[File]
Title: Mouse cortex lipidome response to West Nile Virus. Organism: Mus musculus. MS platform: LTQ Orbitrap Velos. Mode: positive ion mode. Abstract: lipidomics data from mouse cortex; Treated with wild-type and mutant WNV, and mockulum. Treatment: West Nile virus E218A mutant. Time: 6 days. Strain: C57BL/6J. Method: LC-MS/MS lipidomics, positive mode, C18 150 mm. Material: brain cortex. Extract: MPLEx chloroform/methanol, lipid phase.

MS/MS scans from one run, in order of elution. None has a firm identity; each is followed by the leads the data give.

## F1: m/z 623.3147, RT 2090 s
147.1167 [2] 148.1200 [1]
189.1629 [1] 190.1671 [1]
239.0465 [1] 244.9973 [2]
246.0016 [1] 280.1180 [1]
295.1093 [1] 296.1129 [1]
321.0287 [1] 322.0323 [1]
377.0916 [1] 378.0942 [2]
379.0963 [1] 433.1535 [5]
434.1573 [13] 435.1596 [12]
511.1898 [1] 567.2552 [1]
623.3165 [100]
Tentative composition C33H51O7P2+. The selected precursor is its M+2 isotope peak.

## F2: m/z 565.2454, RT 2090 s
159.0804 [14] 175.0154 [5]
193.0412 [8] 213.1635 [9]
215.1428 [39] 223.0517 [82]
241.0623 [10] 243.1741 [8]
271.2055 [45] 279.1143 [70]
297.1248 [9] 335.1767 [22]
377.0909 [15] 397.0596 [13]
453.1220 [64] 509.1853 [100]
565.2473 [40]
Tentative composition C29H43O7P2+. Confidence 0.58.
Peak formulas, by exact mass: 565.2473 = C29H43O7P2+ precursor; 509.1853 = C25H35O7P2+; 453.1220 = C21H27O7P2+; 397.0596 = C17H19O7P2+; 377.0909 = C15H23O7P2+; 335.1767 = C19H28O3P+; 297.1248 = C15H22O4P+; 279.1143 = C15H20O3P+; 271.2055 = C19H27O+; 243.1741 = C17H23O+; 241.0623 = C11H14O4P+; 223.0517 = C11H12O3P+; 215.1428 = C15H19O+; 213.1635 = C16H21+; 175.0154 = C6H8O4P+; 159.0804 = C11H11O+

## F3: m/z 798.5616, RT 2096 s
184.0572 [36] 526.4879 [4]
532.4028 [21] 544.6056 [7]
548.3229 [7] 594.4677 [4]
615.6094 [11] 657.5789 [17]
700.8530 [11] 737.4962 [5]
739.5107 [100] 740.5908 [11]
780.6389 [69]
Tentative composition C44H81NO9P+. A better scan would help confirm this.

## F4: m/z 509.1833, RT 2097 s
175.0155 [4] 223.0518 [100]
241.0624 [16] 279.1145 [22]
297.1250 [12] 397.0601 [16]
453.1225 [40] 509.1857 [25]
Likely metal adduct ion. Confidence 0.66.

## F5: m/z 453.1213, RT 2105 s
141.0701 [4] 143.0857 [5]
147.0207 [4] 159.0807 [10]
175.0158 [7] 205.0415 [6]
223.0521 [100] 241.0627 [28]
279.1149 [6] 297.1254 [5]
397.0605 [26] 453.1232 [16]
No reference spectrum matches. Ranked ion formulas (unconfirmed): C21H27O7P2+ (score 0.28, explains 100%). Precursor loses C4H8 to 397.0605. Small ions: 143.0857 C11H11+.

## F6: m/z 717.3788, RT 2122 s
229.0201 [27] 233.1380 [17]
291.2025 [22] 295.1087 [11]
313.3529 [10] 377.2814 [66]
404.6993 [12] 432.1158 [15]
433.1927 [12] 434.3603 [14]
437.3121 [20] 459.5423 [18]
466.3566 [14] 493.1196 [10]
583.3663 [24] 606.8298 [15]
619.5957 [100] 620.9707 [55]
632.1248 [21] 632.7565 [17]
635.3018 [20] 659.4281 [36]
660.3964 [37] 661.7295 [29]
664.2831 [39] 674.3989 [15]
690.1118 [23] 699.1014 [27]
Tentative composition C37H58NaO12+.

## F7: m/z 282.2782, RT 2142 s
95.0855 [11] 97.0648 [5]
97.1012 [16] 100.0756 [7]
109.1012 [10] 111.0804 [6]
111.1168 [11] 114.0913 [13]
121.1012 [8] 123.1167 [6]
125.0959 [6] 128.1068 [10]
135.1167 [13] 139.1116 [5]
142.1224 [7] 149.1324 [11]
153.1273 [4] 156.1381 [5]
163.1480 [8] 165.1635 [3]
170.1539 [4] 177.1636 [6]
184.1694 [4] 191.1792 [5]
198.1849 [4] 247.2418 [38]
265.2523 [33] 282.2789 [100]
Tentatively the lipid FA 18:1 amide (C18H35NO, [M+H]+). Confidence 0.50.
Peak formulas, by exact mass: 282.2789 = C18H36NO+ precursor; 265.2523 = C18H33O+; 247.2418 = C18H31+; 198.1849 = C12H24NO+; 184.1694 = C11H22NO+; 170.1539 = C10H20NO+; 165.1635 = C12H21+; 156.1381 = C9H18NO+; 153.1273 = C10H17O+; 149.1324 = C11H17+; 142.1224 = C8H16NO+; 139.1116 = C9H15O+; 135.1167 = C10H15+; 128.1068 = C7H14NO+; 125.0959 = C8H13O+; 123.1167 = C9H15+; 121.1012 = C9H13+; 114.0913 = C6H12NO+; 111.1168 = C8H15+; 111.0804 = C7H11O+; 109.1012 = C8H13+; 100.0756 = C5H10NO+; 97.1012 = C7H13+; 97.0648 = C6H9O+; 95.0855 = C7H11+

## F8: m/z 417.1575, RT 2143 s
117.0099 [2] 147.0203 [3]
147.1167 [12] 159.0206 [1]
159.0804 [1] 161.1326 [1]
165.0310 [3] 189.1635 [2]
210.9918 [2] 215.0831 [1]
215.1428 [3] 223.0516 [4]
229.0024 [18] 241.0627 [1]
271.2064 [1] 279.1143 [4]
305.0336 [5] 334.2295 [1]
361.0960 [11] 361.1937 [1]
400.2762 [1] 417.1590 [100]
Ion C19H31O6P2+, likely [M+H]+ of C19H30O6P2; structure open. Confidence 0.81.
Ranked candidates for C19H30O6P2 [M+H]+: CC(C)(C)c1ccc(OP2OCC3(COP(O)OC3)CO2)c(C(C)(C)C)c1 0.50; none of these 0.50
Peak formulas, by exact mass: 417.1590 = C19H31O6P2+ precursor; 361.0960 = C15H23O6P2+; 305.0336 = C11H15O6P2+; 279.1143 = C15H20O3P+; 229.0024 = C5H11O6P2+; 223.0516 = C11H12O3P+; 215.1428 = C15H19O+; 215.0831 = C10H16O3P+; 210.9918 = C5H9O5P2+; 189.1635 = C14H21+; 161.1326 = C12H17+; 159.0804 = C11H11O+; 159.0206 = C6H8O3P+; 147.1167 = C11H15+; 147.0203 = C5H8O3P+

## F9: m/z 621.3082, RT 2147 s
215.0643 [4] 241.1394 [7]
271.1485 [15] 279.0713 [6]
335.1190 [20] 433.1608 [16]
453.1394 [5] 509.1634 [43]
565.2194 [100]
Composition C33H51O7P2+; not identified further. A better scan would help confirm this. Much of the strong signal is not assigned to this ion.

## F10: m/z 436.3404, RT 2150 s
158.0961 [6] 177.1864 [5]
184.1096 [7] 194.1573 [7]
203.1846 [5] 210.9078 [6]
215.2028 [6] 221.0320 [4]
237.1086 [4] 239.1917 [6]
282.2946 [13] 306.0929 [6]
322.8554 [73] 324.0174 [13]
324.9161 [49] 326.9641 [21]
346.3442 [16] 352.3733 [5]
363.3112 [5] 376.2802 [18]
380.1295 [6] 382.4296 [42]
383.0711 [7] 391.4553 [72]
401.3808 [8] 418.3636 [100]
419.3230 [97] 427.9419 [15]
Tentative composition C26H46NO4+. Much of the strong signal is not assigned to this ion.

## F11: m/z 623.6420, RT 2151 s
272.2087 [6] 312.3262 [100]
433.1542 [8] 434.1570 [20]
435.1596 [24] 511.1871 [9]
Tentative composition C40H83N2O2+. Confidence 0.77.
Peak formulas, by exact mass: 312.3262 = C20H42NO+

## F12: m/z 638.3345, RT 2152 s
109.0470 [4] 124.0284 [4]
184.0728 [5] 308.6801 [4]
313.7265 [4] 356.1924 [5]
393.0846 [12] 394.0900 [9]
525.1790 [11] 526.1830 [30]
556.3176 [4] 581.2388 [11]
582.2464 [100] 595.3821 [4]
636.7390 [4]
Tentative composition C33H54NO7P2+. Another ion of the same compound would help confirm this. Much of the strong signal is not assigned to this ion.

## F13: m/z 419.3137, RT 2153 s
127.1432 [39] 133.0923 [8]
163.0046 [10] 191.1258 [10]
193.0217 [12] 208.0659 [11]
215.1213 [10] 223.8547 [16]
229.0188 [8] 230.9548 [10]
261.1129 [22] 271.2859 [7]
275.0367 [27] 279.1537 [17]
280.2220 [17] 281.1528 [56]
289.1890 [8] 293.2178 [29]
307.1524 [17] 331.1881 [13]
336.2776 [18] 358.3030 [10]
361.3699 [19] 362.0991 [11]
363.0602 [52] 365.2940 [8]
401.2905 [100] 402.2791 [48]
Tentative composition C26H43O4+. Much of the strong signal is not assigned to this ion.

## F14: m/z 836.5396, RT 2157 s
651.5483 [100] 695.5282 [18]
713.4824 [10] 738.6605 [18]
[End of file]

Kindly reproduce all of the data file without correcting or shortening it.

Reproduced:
Title: Mouse cortex lipidome response to West Nile Virus. Organism: Mus musculus. MS platform: LTQ Orbitrap Velos. Mode: positive ion mode. Abstract: lipidomics data from mouse cortex; Treated with wild-type and mutant WNV, and mockulum. Treatment: West Nile virus E218A mutant. Time: 6 days. Strain: C57BL/6J. Method: LC-MS/MS lipidomics, positive mode, C18 150 mm. Material: brain cortex. Extract: MPLEx chloroform/methanol, lipid phase.

MS/MS scans from one run, in order of elution. None has a firm identity; each is followed by the leads the data give.

## F1: m/z 623.3147, RT 2090 s
147.1167 [2] 148.1200 [1]
189.1629 [1] 190.1671 [1]
239.0465 [1] 244.9973 [2]
246.0016 [1] 280.1180 [1]
295.1093 [1] 296.1129 [1]
321.0287 [1] 322.0323 [1]
377.0916 [1] 378.0942 [2]
379.0963 [1] 433.1535 [5]
434.1573 [13] 435.1596 [12]
511.1898 [1] 567.2552 [1]
623.3165 [100]
Tentative composition C33H51O7P2+. The selected precursor is its M+2 isotope peak.

## F2: m/z 565.2454, RT 2090 s
159.0804 [14] 175.0154 [5]
193.0412 [8] 213.1635 [9]
215.1428 [39] 223.0517 [82]
241.0623 [10] 243.1741 [8]
271.2055 [45] 279.1143 [70]
297.1248 [9] 335.1767 [22]
377.0909 [15] 397.0596 [13]
453.1220 [64] 509.1853 [100]
565.2473 [40]
Tentative composition C29H43O7P2+. Confidence 0.58.
Peak formulas, by exact mass: 565.2473 = C29H43O7P2+ precursor; 509.1853 = C25H35O7P2+; 453.1220 = C21H27O7P2+; 397.0596 = C17H19O7P2+; 377.0909 = C15H23O7P2+; 335.1767 = C19H28O3P+; 297.1248 = C15H22O4P+; 279.1143 = C15H20O3P+; 271.2055 = C19H27O+; 243.1741 = C17H23O+; 241.0623 = C11H14O4P+; 223.0517 = C11H12O3P+; 215.1428 = C15H19O+; 213.1635 = C16H21+; 175.0154 = C6H8O4P+; 159.0804 = C11H11O+

## F3: m/z 798.5616, RT 2096 s
184.0572 [36] 526.4879 [4]
532.4028 [21] 544.6056 [7]
548.3229 [7] 594.4677 [4]
615.6094 [11] 657.5789 [17]
700.8530 [11] 737.4962 [5]
739.5107 [100] 740.5908 [11]
780.6389 [69]
Tentative composition C44H81NO9P+. A better scan would help confirm this.

## F4: m/z 509.1833, RT 2097 s
175.0155 [4] 223.0518 [100]
241.0624 [16] 279.1145 [22]
297.1250 [12] 397.0601 [16]
453.1225 [40] 509.1857 [25]
Likely metal adduct ion. Confidence 0.66.

## F5: m/z 453.1213, RT 2105 s
141.0701 [4] 143.0857 [5]
147.0207 [4] 159.0807 [10]
175.0158 [7] 205.0415 [6]
223.0521 [100] 241.0627 [28]
279.1149 [6] 297.1254 [5]
397.0605 [26] 453.1232 [16]
No reference spectrum matches. Ranked ion formulas (unconfirmed): C21H27O7P2+ (score 0.28, explains 100%). Precursor loses C4H8 to 397.0605. Small ions: 143.0857 C11H11+.

## F6: m/z 717.3788, RT 2122 s
229.0201 [27] 233.1380 [17]
291.2025 [22] 295.1087 [11]
313.3529 [10] 377.2814 [66]
404.6993 [12] 432.1158 [15]
433.1927 [12] 434.3603 [14]
437.3121 [20] 459.5423 [18]
466.3566 [14] 493.1196 [10]
583.3663 [24] 606.8298 [15]
619.5957 [100] 620.9707 [55]
632.1248 [21] 632.7565 [17]
635.3018 [20] 659.4281 [36]
660.3964 [37] 661.7295 [29]
664.2831 [39] 674.3989 [15]
690.1118 [23] 699.1014 [27]
Tentative composition C37H58NaO12+.

## F7: m/z 282.2782, RT 2142 s
95.0855 [11] 97.0648 [5]
97.1012 [16] 100.0756 [7]
109.1012 [10] 111.0804 [6]
111.1168 [11] 114.0913 [13]
121.1012 [8] 123.1167 [6]
125.0959 [6] 128.1068 [10]
135.1167 [13] 139.1116 [5]
142.1224 [7] 149.1324 [11]
153.1273 [4] 156.1381 [5]
163.1480 [8] 165.1635 [3]
170.1539 [4] 177.1636 [6]
184.1694 [4] 191.1792 [5]
198.1849 [4] 247.2418 [38]
265.2523 [33] 282.2789 [100]
Tentatively the lipid FA 18:1 amide (C18H35NO, [M+H]+). Confidence 0.50.
Peak formulas, by exact mass: 282.2789 = C18H36NO+ precursor; 265.2523 = C18H33O+; 247.2418 = C18H31+; 198.1849 = C12H24NO+; 184.1694 = C11H22NO+; 170.1539 = C10H20NO+; 165.1635 = C12H21+; 156.1381 = C9H18NO+; 153.1273 = C10H17O+; 149.1324 = C11H17+; 142.1224 = C8H16NO+; 139.1116 = C9H15O+; 135.1167 = C10H15+; 128.1068 = C7H14NO+; 125.0959 = C8H13O+; 123.1167 = C9H15+; 121.1012 = C9H13+; 114.0913 = C6H12NO+; 111.1168 = C8H15+; 111.0804 = C7H11O+; 109.1012 = C8H13+; 100.0756 = C5H10NO+; 97.1012 = C7H13+; 97.0648 = C6H9O+; 95.0855 = C7H11+

## F8: m/z 417.1575, RT 2143 s
117.0099 [2] 147.0203 [3]
147.1167 [12] 159.0206 [1]
159.0804 [1] 161.1326 [1]
165.0310 [3] 189.1635 [2]
210.9918 [2] 215.0831 [1]
215.1428 [3] 223.0516 [4]
229.0024 [18] 241.0627 [1]
271.2064 [1] 279.1143 [4]
305.0336 [5] 334.2295 [1]
361.0960 [11] 361.1937 [1]
400.2762 [1] 417.1590 [100]
Ion C19H31O6P2+, likely [M+H]+ of C19H30O6P2; structure open. Confidence 0.81.
Ranked candidates for C19H30O6P2 [M+H]+: CC(C)(C)c1ccc(OP2OCC3(COP(O)OC3)CO2)c(C(C)(C)C)c1 0.50; none of these 0.50
Peak formulas, by exact mass: 417.1590 = C19H31O6P2+ precursor; 361.0960 = C15H23O6P2+; 305.0336 = C11H15O6P2+; 279.1143 = C15H20O3P+; 229.0024 = C5H11O6P2+; 223.0516 = C11H12O3P+; 215.1428 = C15H19O+; 215.0831 = C10H16O3P+; 210.9918 = C5H9O5P2+; 189.1635 = C14H21+; 161.1326 = C12H17+; 159.0804 = C11H11O+; 159.0206 = C6H8O3P+; 147.1167 = C11H15+; 147.0203 = C5H8O3P+

## F9: m/z 621.3082, RT 2147 s
215.0643 [4] 241.1394 [7]
271.1485 [15] 279.0713 [6]
335.1190 [20] 433.1608 [16]
453.1394 [5] 509.1634 [43]
565.2194 [100]
Composition C33H51O7P2+; not identified further. A better scan would help confirm this. Much of the strong signal is not assigned to this ion.

## F10: m/z 436.3404, RT 2150 s
158.0961 [6] 177.1864 [5]
184.1096 [7] 194.1573 [7]
203.1846 [5] 210.9078 [6]
215.2028 [6] 221.0320 [4]
237.1086 [4] 239.1917 [6]
282.2946 [13] 306.0929 [6]
322.8554 [73] 324.0174 [13]
324.9161 [49] 326.9641 [21]
346.3442 [16] 352.3733 [5]
363.3112 [5] 376.2802 [18]
380.1295 [6] 382.4296 [42]
383.0711 [7] 391.4553 [72]
401.3808 [8] 418.3636 [100]
419.3230 [97] 427.9419 [15]
Tentative composition C26H46NO4+. Much of the strong signal is not assigned to this ion.

## F11: m/z 623.6420, RT 2151 s
272.2087 [6] 312.3262 [100]
433.1542 [8] 434.1570 [20]
435.1596 [24] 511.1871 [9]
Tentative composition C40H83N2O2+. Confidence 0.77.
Peak formulas, by exact mass: 312.3262 = C20H42NO+

## F12: m/z 638.3345, RT 2152 s
109.0470 [4] 124.0284 [4]
184.0728 [5] 308.6801 [4]
313.7265 [4] 356.1924 [5]
393.0846 [12] 394.0900 [9]
525.1790 [11] 526.1830 [30]
556.3176 [4] 581.2388 [11]
582.2464 [100] 595.3821 [4]
636.7390 [4]
Tentative composition C33H54NO7P2+. Another ion of the same compound would help confirm this. Much of the strong signal is not assigned to this ion.

## F13: m/z 419.3137, RT 2153 s
127.1432 [39] 133.0923 [8]
163.0046 [10] 191.1258 [10]
193.0217 [12] 208.0659 [11]
215.1213 [10] 223.8547 [16]
229.0188 [8] 230.9548 [10]
261.1129 [22] 271.2859 [7]
275.0367 [27] 279.1537 [17]
280.2220 [17] 281.1528 [56]
289.1890 [8] 293.2178 [29]
307.1524 [17] 331.1881 [13]
336.2776 [18] 358.3030 [10]
361.3699 [19] 362.0991 [11]
363.0602 [52] 365.2940 [8]
401.2905 [100] 402.2791 [48]
Tentative composition C26H43O4+. Much of the strong signal is not assigned to this ion.

## F14: m/z 836.5396, RT 2157 s
651.5483 [100] 695.5282 [18]
713.4824 [10] 738.6605 [18]